In FIG. 3, a communications link 39 represents the RF data path from the HTUs 11 to the access point 13 and from the access point 13 to the HTUs 11. As discussed above, each HTU 11 provides raw satellite signal ranging measurement data (pseudorange and delta pseudorange) for each satellite having a signal with sufficient strength to be tracked by the receiver within the HTU 11. The pseudorange (PR) and delta pseudorange (DPR) measurement data are provided to a processing function 41.

Each HTU 11 also provides data on the tracking loop status for each satellite being tracked by the receiver of the HTU 11. The tracking loop status data from each HTU 11 are provided to a processing function 52, which provides the tracking loop data to an adaptive weighting function 53. The output of the adaptive weighting function 53 for each satellite for each HTU 11 is responsive to the tracking loop data for each satellite and is also responsive to the data specifically related to a race track, to the current time, and the estimated position, velocity and acceleration of the horse associated with the HTU 11.

The process shown in FIG. 3 is able to produce highly accurate location information on a real-time basis by the adaptive weighting of the tracking loop data, by central processing of the data from all of the HTUs 11, and by kinematic adjustment of Kalman filters based on track site specific kinematics and based on kinematics specific to a particular horse race (e.g., track selection (at locations having two or more tracks), race starting point, and the like). Additionally, Doppler measurements of the individual signals are advantageously used to adjust the Kalman filter in low satellite level conditions (e.g., a low number of visible or trackable satellites) to aid the tracking solution for short periods of interruption should they occur. The Doppler measurements are very accurate and can be used to calculate positional or speed data with a minimum dilution of precision since the variations in the kinematics of the race horses are predictable.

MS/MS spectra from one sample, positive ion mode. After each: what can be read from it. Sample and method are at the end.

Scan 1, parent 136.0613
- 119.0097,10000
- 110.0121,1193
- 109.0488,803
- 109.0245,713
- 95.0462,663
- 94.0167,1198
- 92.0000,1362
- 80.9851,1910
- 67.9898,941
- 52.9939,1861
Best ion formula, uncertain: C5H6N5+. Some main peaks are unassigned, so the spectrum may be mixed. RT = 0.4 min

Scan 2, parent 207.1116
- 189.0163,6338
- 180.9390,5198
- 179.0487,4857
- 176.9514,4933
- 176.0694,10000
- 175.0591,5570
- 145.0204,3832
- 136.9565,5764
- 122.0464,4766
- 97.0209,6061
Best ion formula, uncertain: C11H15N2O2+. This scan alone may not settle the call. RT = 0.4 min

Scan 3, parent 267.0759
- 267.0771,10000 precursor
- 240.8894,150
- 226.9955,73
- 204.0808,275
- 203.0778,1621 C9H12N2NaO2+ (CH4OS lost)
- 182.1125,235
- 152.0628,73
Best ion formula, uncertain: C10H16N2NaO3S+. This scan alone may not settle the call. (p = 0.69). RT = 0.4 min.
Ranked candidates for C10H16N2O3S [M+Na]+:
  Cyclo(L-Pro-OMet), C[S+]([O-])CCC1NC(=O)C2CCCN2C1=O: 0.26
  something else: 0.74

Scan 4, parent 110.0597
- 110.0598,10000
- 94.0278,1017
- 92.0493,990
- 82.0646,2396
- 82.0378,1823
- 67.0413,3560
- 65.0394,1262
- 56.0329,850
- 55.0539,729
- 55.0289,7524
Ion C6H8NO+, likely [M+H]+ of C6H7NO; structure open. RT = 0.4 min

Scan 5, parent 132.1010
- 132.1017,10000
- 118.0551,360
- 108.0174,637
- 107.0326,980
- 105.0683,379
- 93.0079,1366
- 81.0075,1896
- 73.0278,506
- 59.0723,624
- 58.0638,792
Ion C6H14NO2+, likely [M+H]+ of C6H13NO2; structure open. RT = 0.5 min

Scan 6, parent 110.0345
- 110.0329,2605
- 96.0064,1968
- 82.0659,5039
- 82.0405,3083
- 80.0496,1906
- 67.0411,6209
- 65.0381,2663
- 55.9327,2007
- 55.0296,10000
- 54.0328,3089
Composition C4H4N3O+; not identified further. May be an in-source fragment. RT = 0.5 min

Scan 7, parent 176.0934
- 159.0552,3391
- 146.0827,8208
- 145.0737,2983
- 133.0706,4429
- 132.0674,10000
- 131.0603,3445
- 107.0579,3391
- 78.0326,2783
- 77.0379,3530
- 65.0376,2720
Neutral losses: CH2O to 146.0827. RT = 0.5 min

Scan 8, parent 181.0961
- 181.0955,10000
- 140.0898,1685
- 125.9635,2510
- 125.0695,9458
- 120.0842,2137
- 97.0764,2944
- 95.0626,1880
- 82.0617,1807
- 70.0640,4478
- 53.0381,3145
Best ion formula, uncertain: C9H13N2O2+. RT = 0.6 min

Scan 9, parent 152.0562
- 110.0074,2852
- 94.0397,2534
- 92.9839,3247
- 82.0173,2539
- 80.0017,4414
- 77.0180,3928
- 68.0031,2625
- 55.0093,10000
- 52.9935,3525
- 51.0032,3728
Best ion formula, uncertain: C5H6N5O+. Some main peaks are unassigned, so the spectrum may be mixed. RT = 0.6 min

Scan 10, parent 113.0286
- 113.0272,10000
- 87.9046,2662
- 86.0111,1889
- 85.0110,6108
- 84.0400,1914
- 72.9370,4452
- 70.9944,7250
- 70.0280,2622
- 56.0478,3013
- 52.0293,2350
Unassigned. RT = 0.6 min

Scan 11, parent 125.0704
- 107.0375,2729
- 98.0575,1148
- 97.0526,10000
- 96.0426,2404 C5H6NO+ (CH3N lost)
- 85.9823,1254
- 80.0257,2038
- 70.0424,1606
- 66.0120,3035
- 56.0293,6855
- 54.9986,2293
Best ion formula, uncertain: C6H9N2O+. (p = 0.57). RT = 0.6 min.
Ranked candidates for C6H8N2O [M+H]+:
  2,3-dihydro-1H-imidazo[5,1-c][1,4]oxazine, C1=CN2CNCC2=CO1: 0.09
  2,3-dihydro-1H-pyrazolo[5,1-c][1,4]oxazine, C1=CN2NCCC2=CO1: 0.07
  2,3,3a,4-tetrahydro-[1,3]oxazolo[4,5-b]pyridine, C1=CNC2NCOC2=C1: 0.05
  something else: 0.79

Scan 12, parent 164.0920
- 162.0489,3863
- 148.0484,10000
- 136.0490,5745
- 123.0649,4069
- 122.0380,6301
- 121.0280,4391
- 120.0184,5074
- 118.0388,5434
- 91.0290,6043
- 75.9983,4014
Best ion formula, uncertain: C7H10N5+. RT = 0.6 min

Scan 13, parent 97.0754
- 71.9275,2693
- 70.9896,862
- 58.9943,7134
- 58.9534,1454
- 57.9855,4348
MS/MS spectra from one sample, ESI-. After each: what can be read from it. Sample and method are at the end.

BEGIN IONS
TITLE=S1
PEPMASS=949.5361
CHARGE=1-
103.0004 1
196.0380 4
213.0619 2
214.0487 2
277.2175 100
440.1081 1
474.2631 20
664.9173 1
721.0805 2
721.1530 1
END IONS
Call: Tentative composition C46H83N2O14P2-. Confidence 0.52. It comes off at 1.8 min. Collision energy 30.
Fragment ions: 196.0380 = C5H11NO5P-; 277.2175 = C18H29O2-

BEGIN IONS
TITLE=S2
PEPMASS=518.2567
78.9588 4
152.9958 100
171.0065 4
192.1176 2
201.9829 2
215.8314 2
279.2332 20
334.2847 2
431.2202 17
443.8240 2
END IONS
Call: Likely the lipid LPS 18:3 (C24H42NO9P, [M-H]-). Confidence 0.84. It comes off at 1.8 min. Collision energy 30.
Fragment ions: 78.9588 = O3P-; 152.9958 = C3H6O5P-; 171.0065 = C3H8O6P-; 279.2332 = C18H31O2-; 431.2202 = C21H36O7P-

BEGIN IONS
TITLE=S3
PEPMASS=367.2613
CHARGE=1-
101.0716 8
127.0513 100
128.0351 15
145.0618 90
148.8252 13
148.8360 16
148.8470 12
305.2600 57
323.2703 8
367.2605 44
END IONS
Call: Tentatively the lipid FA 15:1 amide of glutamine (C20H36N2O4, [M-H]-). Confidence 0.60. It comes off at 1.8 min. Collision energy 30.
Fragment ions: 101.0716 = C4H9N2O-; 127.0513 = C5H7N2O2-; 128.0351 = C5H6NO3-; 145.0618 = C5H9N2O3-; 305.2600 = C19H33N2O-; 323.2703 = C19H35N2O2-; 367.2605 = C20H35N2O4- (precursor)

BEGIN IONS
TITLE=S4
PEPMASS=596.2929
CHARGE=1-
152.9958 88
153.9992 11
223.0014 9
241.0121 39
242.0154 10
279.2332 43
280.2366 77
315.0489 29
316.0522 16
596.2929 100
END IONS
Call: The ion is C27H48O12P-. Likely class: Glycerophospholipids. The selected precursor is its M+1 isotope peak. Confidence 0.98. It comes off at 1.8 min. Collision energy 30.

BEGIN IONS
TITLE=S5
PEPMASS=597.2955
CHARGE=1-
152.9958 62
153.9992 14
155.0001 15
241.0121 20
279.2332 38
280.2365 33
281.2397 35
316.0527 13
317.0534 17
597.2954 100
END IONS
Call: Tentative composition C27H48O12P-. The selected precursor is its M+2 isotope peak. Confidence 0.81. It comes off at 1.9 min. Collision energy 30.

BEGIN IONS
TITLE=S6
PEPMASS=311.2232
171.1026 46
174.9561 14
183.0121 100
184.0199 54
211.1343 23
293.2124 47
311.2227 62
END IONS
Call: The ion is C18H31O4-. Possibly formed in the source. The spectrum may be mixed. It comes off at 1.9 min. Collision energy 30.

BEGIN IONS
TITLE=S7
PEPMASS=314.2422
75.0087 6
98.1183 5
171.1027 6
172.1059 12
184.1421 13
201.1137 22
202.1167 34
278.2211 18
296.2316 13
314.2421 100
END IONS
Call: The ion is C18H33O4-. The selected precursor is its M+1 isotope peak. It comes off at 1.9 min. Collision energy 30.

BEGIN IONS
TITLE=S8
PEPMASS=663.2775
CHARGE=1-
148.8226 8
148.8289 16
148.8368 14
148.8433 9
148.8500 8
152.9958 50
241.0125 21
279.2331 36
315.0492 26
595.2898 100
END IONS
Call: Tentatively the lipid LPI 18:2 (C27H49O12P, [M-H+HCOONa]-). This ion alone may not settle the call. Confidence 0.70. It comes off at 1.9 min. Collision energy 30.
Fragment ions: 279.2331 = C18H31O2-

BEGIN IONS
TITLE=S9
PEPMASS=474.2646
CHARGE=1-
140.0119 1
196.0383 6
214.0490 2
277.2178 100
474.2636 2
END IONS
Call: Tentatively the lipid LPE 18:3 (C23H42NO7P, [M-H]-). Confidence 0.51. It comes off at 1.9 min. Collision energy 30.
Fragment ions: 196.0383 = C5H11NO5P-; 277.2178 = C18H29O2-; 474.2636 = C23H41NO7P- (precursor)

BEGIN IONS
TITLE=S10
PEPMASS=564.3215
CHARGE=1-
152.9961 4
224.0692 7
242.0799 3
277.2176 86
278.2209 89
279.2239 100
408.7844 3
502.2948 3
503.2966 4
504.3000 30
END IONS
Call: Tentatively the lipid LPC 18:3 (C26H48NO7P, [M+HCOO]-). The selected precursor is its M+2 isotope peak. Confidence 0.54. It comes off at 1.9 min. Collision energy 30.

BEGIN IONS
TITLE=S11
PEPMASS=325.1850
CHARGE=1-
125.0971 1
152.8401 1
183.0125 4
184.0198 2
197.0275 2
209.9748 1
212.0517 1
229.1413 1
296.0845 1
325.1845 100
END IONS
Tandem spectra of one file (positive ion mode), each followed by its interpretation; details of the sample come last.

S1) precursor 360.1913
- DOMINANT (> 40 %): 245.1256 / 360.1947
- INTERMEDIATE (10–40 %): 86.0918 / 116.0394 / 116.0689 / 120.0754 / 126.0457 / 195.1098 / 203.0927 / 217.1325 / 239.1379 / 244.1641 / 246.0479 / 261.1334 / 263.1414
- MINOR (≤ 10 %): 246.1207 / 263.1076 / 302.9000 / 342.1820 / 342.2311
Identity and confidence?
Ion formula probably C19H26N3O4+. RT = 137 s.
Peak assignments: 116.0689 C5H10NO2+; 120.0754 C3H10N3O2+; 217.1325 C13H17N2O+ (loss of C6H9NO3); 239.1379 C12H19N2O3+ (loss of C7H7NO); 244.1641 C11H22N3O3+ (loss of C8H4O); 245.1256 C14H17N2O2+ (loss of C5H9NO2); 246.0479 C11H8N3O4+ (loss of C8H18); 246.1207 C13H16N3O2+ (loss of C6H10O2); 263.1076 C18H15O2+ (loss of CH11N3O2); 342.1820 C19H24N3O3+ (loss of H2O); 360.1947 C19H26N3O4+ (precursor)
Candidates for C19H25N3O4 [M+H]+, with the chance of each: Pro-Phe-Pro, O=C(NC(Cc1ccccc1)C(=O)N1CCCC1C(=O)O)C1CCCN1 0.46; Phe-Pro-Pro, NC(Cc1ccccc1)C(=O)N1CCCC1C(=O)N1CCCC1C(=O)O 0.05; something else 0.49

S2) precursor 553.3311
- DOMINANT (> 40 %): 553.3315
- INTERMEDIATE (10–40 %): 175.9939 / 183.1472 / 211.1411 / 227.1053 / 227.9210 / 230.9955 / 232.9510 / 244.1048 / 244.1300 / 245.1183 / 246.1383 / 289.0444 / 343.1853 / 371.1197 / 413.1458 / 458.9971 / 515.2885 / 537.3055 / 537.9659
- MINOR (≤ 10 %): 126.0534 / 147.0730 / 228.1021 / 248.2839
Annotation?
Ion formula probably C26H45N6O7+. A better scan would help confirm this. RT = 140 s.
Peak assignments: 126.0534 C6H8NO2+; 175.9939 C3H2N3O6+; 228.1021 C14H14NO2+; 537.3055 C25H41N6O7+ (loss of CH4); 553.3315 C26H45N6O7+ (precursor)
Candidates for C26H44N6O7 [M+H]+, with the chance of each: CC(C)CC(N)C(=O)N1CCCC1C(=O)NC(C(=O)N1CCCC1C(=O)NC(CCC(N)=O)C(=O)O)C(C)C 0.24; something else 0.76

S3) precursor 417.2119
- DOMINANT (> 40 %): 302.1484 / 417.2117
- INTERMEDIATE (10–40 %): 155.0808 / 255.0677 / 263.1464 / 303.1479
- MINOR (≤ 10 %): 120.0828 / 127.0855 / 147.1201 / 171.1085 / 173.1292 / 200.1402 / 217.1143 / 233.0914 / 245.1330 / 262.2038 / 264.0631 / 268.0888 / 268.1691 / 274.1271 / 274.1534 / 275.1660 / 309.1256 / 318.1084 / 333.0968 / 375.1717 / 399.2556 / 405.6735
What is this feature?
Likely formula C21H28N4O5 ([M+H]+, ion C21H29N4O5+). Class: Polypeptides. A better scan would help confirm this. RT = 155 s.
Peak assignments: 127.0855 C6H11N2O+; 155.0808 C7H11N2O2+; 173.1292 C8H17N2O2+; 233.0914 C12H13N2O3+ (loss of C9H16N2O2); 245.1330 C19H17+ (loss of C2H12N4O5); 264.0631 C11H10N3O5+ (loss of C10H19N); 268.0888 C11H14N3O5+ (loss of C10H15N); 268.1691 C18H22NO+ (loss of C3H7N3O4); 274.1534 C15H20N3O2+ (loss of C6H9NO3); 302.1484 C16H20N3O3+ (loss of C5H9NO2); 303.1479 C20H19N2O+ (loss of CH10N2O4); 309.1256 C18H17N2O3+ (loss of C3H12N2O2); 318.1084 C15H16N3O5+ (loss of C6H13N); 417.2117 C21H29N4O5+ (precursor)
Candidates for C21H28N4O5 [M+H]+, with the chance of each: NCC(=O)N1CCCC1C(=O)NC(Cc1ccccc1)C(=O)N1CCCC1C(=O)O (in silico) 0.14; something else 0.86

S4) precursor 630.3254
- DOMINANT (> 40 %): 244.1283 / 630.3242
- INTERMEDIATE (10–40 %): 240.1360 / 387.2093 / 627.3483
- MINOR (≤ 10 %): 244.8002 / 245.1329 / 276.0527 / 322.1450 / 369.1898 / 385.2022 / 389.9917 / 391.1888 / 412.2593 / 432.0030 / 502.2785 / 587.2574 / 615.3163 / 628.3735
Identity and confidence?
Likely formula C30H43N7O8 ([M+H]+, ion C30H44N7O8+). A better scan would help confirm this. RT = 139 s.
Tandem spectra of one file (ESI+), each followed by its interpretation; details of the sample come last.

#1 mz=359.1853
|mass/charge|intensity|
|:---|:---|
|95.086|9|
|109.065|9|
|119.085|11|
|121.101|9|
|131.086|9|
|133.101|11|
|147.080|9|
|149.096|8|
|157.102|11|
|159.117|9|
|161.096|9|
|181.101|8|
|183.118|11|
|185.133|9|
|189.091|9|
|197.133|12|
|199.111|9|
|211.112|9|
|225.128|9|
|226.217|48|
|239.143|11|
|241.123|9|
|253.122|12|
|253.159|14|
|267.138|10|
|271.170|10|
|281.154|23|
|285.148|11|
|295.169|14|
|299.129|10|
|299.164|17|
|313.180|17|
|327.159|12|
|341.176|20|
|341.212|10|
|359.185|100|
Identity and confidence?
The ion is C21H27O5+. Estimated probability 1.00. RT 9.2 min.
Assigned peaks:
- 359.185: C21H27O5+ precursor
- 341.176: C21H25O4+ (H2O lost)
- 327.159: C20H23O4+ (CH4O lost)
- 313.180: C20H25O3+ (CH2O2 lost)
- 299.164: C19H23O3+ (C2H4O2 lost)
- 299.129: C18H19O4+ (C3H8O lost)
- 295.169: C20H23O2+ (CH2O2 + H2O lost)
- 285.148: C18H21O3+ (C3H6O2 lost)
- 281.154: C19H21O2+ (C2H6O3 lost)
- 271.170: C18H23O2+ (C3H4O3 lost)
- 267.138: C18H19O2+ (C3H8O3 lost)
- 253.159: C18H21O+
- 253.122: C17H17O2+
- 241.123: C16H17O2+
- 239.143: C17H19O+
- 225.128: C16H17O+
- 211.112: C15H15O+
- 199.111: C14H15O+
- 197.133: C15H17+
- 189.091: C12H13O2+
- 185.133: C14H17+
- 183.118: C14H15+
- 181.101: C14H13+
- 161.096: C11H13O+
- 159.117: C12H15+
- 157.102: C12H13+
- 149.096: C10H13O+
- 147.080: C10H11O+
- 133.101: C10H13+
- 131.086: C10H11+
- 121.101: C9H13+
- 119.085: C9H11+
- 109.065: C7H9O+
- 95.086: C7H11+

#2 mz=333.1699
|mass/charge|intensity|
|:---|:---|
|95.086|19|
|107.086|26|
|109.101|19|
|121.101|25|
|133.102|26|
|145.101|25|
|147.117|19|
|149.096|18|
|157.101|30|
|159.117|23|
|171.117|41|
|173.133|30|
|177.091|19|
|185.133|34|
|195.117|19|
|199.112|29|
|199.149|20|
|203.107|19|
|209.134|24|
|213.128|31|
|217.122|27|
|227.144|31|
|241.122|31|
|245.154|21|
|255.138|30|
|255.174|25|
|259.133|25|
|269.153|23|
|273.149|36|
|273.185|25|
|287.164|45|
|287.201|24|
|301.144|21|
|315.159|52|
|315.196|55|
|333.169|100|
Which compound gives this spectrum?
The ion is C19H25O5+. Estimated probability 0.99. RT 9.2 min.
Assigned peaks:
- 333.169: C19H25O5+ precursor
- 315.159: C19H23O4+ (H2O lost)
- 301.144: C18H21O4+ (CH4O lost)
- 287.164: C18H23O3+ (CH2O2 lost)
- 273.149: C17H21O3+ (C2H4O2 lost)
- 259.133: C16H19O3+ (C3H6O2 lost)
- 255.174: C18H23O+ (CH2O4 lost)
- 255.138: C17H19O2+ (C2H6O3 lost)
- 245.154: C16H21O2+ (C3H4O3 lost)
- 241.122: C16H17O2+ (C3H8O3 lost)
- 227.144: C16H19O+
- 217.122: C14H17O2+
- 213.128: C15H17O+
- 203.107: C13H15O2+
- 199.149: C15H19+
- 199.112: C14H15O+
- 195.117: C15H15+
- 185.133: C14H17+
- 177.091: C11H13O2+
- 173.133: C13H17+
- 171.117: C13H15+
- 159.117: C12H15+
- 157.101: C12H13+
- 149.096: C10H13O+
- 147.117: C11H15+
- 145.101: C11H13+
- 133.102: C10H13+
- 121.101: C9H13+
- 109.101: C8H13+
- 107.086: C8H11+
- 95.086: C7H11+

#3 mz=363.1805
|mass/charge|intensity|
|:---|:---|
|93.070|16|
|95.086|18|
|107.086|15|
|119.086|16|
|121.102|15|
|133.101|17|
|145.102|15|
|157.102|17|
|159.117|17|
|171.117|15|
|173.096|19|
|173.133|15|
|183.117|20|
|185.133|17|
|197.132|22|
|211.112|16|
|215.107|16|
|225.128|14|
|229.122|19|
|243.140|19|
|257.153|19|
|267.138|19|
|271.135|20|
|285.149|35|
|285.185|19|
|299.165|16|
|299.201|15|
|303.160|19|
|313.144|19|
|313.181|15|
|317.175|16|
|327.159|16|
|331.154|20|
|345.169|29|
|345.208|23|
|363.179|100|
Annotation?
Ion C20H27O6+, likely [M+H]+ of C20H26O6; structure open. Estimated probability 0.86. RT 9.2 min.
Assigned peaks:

The kinematic data are prepared for processing by using the pseudorange and delta pseudorange date to calculate the satellite positions in a function 46 and then to compute the line of sight (LOS) distance from each satellite to the estimated position in a function 47. High accuracy is achieved by using the reference receiver location 44. The reference receiver 12 (FIG. 1) provides pseudorange data and delta pseudorange data (represented by a block 43). The pseudorange data and delta pseudorange data from the reference receiver are provided to a process 48. The process 48 also receives the line of sight distance from the function 47 along with other corrections based on the estimated position of the unit from a process 58 information from a database 60 of diffraction, refraction and multipath factors. The process 48 computes differential GPS corrections, which are added to the calculated satellite positions in a process 49.

The corrected calculated satellite positions from the process 49 along with the adaptive weighting from the function 53 and information from a dynamics model 45 are used to compute a Kalman filter gain in a process 50. A process 51 is responsive to the output of the process 50. In order to maintain the integrity of the data, the process 51 rejects the current measurements if the residuals of range and velocity from the process 50 exceed thresholds that are adaptively computed in the process 51 in response to the computed estimated time, position, velocity and acceleration for an HTU 11 from the process 58.

If the current weighted measurements are accepted in the process 51, a process 55 updates the current state vector estimate by combining the accepted weighted measurements with geographic aiding from a process 56. The geographic aiding provided by the process 56 takes into account the known elevation of the track and a possible range of motion for the HTU 11 since the last measurement. The updated estimate is provided to a function 54, which updates an error covariance.

The updated estimate and the updated covariance are provided to a function 57, which projects the estimate and covariance to the next measurement time. The projected estimate and covariance are further responsive to an adaptive motion process noise provided by a function 61 based on the estimated time, position, velocity and acceleration computed by the function 58.

As briefly discussed above, a database 60 stores track specific information that is used to adaptively modify the weighting in the function 53, pseudorange and delta pseudorange corrections in the function 48, the Kalman filter parameters in the function 51, and the geographic aiding provided by the function 56.